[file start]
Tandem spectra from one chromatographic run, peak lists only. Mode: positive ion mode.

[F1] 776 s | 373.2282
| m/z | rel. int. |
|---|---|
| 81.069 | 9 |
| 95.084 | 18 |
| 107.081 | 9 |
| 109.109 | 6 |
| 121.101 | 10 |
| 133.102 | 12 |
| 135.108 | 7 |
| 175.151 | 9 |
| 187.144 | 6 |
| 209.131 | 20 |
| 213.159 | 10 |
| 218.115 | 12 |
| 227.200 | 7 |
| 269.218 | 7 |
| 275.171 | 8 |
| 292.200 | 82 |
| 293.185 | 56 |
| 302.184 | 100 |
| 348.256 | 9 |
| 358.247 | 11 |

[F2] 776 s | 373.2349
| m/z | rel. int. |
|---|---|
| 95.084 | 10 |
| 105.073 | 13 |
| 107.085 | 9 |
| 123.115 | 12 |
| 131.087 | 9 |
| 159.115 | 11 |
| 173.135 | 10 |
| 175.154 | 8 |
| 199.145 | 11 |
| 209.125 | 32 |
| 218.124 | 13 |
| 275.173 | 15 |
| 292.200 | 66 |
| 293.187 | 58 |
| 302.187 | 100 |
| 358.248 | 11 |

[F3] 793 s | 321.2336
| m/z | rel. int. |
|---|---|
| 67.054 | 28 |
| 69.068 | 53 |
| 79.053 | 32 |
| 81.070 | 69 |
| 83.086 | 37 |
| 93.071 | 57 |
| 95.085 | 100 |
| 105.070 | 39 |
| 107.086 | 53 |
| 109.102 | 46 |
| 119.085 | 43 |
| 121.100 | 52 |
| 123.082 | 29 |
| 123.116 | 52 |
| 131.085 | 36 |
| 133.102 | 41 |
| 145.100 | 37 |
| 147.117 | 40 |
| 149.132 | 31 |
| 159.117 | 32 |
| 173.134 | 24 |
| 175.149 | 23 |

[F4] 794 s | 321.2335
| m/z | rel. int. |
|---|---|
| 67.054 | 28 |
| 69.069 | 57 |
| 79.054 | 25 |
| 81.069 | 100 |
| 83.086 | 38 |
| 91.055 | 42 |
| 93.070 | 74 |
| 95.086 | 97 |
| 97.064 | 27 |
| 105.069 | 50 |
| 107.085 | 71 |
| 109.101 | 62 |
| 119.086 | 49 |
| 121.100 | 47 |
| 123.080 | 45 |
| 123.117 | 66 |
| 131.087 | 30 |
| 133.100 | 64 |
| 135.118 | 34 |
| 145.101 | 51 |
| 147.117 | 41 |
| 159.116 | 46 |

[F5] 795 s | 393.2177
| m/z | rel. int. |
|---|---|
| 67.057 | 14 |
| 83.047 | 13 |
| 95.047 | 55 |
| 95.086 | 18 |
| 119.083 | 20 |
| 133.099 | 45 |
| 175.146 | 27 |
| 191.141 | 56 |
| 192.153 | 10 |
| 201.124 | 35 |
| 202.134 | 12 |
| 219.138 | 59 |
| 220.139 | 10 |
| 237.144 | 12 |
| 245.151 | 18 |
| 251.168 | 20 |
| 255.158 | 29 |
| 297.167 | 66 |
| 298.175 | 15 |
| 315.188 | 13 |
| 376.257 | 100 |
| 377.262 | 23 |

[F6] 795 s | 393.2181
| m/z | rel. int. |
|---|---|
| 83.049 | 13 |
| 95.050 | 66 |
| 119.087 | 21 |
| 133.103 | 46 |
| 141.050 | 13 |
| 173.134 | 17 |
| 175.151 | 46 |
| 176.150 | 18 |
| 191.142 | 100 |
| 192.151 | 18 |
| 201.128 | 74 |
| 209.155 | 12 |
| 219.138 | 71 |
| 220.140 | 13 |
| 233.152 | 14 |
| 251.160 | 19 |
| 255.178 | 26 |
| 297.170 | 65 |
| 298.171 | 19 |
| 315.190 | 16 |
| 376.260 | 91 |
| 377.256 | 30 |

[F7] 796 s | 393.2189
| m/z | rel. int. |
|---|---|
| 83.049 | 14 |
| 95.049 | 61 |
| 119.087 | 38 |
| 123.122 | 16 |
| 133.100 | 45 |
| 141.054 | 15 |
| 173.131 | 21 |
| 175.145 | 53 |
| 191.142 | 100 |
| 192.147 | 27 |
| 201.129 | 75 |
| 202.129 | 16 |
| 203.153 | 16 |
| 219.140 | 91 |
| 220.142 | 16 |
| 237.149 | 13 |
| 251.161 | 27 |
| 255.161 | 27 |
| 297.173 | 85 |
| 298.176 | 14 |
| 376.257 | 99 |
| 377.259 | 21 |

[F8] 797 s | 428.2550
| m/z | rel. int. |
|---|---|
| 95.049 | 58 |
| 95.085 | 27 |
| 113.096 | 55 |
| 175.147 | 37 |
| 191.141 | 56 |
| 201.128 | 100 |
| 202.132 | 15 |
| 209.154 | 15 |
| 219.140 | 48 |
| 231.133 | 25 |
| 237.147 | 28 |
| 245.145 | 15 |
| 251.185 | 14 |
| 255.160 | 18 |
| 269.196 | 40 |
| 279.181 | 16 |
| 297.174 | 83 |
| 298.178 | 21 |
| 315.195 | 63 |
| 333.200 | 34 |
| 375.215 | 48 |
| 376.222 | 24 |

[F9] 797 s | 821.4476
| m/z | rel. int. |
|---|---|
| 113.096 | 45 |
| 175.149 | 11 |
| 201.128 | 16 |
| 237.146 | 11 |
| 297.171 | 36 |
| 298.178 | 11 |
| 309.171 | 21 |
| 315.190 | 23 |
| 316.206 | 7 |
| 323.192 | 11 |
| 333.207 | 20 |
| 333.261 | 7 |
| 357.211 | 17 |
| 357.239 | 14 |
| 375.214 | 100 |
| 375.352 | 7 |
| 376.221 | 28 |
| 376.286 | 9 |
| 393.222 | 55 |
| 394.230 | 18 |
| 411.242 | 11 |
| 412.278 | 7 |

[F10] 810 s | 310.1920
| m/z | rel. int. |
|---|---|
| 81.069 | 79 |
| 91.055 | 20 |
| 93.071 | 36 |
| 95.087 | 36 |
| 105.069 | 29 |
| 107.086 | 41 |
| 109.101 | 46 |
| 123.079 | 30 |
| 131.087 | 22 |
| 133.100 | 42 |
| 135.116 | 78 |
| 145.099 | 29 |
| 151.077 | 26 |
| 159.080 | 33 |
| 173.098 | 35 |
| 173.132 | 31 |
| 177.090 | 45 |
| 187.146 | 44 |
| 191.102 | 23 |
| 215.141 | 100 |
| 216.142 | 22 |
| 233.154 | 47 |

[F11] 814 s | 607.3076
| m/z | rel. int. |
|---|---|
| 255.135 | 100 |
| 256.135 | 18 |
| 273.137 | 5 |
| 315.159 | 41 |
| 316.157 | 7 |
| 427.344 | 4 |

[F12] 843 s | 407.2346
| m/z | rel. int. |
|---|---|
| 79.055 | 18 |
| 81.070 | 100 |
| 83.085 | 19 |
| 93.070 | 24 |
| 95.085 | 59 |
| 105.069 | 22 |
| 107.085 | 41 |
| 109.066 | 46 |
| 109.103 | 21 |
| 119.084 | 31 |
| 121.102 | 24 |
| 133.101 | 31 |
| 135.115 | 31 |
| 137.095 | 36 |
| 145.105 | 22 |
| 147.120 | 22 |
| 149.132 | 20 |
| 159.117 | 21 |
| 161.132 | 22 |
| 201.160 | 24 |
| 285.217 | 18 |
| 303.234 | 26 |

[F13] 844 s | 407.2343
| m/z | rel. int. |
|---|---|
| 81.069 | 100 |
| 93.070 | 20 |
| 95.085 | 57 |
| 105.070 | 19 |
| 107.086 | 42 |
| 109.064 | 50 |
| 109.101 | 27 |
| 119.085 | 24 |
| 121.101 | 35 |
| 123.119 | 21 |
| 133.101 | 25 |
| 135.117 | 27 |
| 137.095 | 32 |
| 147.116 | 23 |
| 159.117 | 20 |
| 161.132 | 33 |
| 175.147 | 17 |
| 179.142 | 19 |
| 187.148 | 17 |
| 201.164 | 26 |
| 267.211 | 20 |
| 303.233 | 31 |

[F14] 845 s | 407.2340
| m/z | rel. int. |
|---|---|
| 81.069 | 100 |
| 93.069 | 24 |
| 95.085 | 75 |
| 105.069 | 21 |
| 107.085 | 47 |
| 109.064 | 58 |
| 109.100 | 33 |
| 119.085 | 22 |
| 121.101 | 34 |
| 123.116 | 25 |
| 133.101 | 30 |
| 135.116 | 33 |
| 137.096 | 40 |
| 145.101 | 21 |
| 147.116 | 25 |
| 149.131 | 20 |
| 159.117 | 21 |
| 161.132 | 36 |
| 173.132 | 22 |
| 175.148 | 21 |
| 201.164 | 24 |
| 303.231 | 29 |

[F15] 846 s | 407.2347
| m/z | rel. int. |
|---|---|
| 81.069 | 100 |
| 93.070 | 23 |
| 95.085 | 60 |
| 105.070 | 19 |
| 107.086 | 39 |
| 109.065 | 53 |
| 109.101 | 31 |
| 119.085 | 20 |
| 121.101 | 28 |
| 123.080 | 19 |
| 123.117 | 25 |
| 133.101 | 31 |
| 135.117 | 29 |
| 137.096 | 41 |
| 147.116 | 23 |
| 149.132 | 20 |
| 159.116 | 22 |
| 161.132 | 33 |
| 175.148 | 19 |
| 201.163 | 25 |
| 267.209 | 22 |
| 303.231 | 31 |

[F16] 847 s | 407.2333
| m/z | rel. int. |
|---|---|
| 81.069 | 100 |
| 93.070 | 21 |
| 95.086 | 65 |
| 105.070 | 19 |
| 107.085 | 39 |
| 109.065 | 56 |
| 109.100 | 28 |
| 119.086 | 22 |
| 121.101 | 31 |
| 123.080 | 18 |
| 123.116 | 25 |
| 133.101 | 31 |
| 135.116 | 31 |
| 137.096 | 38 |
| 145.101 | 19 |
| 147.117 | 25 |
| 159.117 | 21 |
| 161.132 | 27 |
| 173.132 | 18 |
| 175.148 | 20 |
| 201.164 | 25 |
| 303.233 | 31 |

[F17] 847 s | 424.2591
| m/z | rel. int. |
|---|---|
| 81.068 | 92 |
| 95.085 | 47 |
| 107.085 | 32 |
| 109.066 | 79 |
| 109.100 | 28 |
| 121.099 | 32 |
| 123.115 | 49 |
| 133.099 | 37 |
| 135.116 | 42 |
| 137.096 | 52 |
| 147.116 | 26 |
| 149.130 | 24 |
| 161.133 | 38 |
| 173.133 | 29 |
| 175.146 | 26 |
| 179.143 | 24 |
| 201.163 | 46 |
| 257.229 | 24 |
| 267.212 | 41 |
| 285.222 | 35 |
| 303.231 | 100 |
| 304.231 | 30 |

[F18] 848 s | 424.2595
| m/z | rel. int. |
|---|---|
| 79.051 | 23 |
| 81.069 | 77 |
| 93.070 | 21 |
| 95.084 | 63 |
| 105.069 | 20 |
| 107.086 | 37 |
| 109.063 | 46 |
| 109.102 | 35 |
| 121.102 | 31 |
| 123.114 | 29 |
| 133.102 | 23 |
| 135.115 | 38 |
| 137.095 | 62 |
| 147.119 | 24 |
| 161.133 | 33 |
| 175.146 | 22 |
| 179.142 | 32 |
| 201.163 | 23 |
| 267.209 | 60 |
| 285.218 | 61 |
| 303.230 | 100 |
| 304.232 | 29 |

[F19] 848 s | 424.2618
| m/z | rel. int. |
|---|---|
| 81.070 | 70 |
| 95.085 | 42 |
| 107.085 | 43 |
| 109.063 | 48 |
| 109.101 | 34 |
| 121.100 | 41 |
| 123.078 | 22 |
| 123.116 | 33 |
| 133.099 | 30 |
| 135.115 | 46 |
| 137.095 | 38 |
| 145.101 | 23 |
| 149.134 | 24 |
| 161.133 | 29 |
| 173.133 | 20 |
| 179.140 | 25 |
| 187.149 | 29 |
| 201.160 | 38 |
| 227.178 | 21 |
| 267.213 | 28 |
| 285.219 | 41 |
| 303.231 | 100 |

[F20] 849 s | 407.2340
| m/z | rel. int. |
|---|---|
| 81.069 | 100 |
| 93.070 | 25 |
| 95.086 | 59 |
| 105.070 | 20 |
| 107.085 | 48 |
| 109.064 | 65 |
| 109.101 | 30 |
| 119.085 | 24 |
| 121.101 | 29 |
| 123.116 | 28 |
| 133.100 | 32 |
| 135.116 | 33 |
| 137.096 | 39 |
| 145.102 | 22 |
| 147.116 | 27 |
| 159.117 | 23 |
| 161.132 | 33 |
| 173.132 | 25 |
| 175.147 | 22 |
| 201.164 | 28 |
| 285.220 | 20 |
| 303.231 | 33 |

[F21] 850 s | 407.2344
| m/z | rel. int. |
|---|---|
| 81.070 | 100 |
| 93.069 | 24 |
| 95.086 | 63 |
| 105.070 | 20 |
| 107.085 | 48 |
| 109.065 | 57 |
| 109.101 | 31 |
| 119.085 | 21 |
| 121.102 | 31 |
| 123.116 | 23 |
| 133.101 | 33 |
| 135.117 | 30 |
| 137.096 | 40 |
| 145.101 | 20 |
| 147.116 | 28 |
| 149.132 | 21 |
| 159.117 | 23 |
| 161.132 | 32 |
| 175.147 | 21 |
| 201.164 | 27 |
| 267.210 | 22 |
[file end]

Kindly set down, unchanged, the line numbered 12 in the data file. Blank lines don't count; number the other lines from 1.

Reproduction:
| 175.151 | 9 |